Argentina’s former government accused of spying on journalists, civil society leaders and others

Argentina’s former government accused of spying on journalists, civil society leaders and others
Protest against government-ordered lockdown in Buenos Aires. 17 August 2020. Photo by Gustavo Garello/Jam Media/Getty Images


Macri government illegally spied on journalists, union leaders, politicians and executives

In early June 2020, a federal prosecutor conducting an audit of Argentina’s Federal Intelligence Agency (AFI) presented evidence to the Eleventh Federal Criminal and Correctional Court, which indicated that the agency had conducted illegal espionage during the administration of former president Mauricio Macri.

The case came to light as federal prosecutors filed a complaint accusing the intelligence agency’s former leadership of domestic espionage without a judicial order. As reported by news outlets, AFI compiled profiles on over 500 people around the time when Argentina hosted major international events, such as the 2017 World Trade Organisation’s Ministerial Conference and the 2018 G20 Summit in Buenos Aires. 403 journalists seeking accreditation to cover these events, as well as dozens of civil society leaders, academics, politicians and businesspeople were allegedly profiled. Files presented to the court were discovered on 24th January 2020 in three dossiers stored at a safe in the office of the agency's former director of counterintelligence.

According to a report from El Destape, the profiles included names, photos, employers and “political preferences”. Many included information seemingly collected from social media profiles and posts, including expressed opinions on political issues, religious beliefs or involvement with political or civil society groups, with a particular emphasis on support for movements against gender violence. They were then classified using a traffic light system (red, yellow and green) according to their perceived positions on government. Among those profiled were reporters with national media Infobae, Clarín, Crónica TV, Radio Nacional and La Nación, as well as more than 60 correspondents working for international outlets including The Associated Press, Reuters, Al-Jazeera, Bloomberg, Agence France-Presse and CNN.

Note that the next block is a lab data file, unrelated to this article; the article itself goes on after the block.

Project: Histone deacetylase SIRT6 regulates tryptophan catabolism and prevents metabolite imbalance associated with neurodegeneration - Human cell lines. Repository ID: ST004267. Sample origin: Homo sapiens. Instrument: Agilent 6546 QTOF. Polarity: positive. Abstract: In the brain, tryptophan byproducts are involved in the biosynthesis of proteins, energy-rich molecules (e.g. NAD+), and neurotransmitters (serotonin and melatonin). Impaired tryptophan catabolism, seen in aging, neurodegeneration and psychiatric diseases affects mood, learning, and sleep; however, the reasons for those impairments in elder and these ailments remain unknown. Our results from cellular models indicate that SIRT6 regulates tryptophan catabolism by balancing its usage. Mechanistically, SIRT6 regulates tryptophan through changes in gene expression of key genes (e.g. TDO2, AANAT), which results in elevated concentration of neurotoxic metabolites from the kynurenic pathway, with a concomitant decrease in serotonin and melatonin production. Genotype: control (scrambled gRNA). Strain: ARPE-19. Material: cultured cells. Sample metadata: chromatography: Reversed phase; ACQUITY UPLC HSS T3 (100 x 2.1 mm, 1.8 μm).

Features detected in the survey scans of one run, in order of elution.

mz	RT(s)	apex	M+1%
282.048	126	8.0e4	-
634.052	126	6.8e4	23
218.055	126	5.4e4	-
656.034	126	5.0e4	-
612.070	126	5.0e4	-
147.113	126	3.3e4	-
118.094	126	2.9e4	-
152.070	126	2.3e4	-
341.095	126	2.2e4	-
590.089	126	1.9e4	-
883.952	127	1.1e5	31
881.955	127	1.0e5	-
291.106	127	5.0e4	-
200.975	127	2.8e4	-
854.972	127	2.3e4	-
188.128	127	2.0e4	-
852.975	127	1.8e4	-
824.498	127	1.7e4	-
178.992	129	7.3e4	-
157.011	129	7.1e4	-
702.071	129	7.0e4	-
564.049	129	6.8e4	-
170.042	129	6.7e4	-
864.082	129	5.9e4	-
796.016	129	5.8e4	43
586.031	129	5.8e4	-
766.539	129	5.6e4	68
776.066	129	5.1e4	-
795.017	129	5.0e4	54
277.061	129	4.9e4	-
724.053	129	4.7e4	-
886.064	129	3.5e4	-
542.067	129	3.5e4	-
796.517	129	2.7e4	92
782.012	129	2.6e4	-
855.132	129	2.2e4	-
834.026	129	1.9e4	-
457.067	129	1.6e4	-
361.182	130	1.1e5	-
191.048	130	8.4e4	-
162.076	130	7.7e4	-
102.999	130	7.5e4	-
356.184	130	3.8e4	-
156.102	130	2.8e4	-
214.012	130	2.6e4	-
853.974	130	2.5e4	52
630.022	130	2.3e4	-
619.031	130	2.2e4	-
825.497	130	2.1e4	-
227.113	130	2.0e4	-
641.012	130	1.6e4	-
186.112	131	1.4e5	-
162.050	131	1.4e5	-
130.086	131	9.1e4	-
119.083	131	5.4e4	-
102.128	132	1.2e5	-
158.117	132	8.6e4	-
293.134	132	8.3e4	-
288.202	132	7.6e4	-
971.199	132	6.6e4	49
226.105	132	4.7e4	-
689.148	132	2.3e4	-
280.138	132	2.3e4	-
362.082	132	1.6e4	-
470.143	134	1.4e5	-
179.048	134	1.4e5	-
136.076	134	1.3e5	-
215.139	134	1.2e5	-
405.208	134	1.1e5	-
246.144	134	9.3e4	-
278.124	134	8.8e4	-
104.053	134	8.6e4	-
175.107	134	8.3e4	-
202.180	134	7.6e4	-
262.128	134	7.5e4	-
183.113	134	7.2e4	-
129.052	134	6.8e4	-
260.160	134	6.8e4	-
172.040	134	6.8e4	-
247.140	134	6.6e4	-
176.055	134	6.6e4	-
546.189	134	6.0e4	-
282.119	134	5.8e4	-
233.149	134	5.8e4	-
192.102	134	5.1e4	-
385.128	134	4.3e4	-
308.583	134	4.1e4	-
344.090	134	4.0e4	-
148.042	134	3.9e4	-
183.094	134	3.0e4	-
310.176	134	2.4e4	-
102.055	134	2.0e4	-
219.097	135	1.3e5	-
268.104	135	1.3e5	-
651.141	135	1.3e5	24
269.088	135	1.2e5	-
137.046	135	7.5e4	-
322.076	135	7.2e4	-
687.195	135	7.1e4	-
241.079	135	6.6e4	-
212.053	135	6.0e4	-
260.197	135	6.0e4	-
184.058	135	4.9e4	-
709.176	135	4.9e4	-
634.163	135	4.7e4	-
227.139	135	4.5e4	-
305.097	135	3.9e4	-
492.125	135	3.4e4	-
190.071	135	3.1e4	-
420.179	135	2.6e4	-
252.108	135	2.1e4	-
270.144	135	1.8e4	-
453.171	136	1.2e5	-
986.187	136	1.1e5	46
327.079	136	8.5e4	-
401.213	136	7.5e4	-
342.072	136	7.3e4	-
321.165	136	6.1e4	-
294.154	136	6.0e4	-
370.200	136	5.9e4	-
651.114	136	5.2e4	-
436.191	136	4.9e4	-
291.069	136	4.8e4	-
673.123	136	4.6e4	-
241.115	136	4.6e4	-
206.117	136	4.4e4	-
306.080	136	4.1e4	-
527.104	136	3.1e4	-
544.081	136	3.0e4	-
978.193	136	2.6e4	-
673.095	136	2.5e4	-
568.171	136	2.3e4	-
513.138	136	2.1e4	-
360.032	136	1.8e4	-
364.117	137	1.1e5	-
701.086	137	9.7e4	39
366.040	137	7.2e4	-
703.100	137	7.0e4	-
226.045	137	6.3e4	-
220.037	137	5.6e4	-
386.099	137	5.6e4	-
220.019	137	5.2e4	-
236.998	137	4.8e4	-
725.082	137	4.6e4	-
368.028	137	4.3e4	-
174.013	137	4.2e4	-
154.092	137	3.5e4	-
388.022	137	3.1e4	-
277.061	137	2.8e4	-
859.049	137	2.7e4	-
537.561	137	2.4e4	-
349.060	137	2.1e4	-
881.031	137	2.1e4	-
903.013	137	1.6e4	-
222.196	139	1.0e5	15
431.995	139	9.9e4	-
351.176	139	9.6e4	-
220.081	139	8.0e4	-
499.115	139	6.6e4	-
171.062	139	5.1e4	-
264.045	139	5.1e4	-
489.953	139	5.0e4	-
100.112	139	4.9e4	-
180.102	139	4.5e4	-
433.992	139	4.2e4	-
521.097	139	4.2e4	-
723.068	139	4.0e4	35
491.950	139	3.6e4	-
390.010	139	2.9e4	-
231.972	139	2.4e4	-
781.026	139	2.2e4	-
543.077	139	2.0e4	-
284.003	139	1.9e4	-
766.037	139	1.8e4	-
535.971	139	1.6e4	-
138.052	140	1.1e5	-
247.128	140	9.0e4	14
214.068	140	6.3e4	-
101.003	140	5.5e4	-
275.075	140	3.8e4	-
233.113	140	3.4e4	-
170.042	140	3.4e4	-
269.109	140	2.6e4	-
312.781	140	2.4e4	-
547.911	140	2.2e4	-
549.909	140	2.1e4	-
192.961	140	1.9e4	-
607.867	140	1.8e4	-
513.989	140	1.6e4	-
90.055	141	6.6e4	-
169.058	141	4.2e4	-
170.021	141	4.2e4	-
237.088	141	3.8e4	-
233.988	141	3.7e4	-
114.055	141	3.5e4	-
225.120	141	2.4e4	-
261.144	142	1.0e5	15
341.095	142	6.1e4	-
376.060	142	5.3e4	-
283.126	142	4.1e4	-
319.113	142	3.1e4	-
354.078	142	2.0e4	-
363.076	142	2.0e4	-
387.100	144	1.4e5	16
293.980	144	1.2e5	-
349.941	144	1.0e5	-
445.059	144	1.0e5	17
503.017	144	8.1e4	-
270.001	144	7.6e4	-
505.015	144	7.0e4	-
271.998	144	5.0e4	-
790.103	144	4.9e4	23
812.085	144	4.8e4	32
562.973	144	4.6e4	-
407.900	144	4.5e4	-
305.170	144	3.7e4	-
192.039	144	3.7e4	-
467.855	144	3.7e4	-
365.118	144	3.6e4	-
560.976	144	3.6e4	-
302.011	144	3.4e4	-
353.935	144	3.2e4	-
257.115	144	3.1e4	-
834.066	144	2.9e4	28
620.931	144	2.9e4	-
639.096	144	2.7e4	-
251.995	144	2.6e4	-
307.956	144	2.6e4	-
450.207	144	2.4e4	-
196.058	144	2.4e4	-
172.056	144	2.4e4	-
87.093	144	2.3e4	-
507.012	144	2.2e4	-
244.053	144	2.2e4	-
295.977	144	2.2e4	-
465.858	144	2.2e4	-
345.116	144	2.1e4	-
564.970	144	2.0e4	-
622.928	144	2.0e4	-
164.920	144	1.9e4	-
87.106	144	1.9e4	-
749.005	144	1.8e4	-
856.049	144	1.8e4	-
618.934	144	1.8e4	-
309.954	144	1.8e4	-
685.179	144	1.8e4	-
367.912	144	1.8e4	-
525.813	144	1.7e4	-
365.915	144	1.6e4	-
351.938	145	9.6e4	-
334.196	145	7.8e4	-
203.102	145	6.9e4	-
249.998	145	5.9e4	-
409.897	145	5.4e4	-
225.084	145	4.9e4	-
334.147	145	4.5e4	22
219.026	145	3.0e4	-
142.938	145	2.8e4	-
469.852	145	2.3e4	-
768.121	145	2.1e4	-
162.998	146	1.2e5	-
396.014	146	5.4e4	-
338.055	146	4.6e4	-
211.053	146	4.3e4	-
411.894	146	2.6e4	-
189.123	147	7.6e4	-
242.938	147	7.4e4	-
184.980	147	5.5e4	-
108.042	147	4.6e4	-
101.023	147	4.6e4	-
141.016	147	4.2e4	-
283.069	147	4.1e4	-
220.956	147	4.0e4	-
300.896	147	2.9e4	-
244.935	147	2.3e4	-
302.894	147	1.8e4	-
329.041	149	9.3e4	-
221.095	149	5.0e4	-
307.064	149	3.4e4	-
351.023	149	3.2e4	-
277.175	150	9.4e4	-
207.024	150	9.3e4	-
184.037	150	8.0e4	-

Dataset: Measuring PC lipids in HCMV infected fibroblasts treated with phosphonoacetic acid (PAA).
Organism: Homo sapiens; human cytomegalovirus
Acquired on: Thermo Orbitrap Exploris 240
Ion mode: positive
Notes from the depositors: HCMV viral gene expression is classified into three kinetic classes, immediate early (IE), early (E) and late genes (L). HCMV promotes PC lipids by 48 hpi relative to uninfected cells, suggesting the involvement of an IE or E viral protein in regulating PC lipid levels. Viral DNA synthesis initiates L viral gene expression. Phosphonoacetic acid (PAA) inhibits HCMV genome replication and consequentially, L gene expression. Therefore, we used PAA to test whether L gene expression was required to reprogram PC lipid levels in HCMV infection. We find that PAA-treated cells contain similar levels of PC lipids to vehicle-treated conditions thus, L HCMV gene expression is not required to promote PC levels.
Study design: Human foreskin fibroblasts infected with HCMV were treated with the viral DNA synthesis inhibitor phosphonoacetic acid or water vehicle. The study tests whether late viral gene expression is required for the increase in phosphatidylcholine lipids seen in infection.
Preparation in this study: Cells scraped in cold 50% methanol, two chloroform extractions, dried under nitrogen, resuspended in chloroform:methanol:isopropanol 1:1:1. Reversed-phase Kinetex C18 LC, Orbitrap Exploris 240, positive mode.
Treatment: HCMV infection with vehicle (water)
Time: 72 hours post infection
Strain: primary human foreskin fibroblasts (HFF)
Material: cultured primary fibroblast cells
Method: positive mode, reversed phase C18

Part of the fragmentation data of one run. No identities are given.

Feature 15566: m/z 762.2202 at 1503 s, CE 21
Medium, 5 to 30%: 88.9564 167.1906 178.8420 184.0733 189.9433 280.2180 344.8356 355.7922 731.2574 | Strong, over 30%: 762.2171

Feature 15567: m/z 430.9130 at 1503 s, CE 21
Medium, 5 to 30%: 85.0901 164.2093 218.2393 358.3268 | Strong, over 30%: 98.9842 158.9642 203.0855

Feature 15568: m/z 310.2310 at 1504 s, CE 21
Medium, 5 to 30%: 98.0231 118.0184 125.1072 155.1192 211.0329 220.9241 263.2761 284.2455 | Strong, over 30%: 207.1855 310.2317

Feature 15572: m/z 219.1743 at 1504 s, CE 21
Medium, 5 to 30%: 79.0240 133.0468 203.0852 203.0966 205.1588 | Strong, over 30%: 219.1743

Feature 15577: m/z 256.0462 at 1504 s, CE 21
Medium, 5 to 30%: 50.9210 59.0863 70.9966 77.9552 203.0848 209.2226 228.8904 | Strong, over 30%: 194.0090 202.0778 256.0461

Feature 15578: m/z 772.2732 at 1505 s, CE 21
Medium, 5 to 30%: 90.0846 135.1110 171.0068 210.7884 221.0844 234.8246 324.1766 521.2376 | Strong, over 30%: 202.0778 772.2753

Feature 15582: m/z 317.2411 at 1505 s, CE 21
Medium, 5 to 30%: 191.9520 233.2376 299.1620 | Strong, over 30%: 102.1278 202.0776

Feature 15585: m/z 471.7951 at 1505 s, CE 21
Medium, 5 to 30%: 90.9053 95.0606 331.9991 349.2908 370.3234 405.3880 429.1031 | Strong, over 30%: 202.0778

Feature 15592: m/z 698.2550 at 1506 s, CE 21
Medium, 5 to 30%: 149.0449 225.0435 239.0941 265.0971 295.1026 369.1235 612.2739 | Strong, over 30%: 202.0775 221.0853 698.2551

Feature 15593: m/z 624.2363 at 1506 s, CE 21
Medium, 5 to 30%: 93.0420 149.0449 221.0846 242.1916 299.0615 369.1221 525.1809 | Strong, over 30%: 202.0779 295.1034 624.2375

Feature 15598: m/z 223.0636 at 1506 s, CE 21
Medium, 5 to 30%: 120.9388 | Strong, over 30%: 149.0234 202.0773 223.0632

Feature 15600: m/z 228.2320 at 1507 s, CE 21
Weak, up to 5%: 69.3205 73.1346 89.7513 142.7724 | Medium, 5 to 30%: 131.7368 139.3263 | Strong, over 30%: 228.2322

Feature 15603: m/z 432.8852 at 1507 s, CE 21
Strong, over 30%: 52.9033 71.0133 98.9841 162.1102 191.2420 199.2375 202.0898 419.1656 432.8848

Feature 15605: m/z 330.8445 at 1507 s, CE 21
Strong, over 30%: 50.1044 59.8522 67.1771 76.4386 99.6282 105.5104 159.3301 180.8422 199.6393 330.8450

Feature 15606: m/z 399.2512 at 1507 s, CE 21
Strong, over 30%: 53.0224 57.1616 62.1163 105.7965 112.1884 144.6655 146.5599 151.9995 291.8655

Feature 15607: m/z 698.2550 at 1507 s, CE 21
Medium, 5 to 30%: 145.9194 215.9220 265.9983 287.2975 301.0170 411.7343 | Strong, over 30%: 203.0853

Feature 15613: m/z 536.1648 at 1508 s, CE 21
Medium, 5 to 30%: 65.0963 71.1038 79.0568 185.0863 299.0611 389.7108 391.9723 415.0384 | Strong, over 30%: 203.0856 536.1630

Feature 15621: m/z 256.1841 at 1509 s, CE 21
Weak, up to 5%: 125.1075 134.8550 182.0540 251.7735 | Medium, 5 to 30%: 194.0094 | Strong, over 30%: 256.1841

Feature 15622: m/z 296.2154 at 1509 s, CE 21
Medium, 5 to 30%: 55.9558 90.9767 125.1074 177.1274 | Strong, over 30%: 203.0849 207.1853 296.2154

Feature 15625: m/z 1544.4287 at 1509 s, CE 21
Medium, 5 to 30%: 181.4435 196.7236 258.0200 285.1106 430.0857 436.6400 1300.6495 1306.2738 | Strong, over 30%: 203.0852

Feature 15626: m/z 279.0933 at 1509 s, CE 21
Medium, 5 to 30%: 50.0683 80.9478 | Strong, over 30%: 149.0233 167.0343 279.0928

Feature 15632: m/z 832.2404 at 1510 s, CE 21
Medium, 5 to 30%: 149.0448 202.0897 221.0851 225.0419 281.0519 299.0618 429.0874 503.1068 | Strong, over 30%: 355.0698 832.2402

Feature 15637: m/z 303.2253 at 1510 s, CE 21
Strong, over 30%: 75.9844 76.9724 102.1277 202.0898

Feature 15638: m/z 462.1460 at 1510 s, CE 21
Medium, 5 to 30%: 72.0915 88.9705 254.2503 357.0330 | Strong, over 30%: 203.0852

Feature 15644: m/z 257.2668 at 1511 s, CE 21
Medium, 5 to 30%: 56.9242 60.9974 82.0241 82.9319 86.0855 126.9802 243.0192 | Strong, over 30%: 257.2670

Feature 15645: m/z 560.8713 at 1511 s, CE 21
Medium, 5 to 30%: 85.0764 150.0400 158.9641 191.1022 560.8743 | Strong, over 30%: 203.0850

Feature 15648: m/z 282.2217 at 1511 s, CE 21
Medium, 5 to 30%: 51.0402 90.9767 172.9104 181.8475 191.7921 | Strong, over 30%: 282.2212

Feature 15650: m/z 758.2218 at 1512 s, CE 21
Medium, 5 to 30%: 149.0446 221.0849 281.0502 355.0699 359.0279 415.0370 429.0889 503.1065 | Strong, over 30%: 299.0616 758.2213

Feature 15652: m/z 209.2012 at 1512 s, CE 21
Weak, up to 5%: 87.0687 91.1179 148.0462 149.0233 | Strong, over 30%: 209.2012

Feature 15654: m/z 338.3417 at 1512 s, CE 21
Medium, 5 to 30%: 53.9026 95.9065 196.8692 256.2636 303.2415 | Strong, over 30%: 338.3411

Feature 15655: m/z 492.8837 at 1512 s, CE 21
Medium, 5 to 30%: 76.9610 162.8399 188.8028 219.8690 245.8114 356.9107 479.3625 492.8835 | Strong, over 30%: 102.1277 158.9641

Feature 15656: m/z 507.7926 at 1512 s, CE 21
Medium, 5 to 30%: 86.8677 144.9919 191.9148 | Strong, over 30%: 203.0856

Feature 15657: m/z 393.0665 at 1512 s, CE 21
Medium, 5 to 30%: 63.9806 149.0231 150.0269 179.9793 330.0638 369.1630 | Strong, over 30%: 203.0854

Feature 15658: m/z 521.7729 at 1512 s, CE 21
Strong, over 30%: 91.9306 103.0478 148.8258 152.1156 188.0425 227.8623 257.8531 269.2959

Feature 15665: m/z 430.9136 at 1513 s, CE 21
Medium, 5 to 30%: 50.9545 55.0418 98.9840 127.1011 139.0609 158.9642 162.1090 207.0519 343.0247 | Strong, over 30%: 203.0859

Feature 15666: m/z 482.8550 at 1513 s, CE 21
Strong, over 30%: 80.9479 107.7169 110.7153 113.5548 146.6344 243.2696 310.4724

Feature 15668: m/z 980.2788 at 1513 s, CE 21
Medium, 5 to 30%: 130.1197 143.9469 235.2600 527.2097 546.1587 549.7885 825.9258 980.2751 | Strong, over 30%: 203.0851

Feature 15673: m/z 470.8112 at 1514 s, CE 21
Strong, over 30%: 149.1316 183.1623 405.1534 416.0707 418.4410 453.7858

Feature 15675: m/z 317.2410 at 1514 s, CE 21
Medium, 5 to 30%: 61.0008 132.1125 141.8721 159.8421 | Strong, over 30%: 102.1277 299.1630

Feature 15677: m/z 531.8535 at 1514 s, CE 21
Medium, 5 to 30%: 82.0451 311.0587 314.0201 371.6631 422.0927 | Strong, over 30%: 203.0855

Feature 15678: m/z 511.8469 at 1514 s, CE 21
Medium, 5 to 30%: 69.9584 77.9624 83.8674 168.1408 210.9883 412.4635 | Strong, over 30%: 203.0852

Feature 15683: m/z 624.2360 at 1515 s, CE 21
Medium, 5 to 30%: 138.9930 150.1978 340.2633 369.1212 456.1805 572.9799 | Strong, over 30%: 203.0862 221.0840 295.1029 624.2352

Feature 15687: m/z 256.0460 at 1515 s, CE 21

As investigations into AFI’s activities under Macri continued, further accusations of illegal surveillance and espionage were brought forward – including cases of tracking and monitoring. On 15th June 2020, a judge presented evidence showing that AFI had illegally surveilled journalist Hugo Alconada Mon from March to November 2018. Alconada, an investigative journalist for La Nación, told the Committee to Protect Journalists (CPJ) that the monitoring coincided with his coverage of the Brazilian Carwash corruption scandal. “There was an effort to try to identify my reporting sources,” he said. The evidence presented included WhatsApp text messages and audio files exchanged among intelligence agents coordinating surveillance of the journalist, his home, his car and his parents’ home.

On 30th June 2020, 22 people were detained in connection with a separate investigation on illegal espionage. Several Macri government officials, including a former assistant to the president and a former director of counterintelligence in AFI, were among those detained under accusations of forming an illicit group which would have articulated the monitoring of opposition politicians and others.

Other developments

In April 2020, the Argentine Journalism Forum (FOPEA) requested the resumption of press conferences, which were suspended by President Alberto Fernández’s office when public health measures were first implemented in March 2020. They were replaced by official announcements banning questions from journalists. FOPEA warned that the ban was contributing to disinformation about the coronavirus. FOPEA also demanded measures to guarantee the protection of journalistic teams working to cover the pandemic and more transparency about emergency spending, as well as details about data concerning the virus and its impact on the health system in provinces.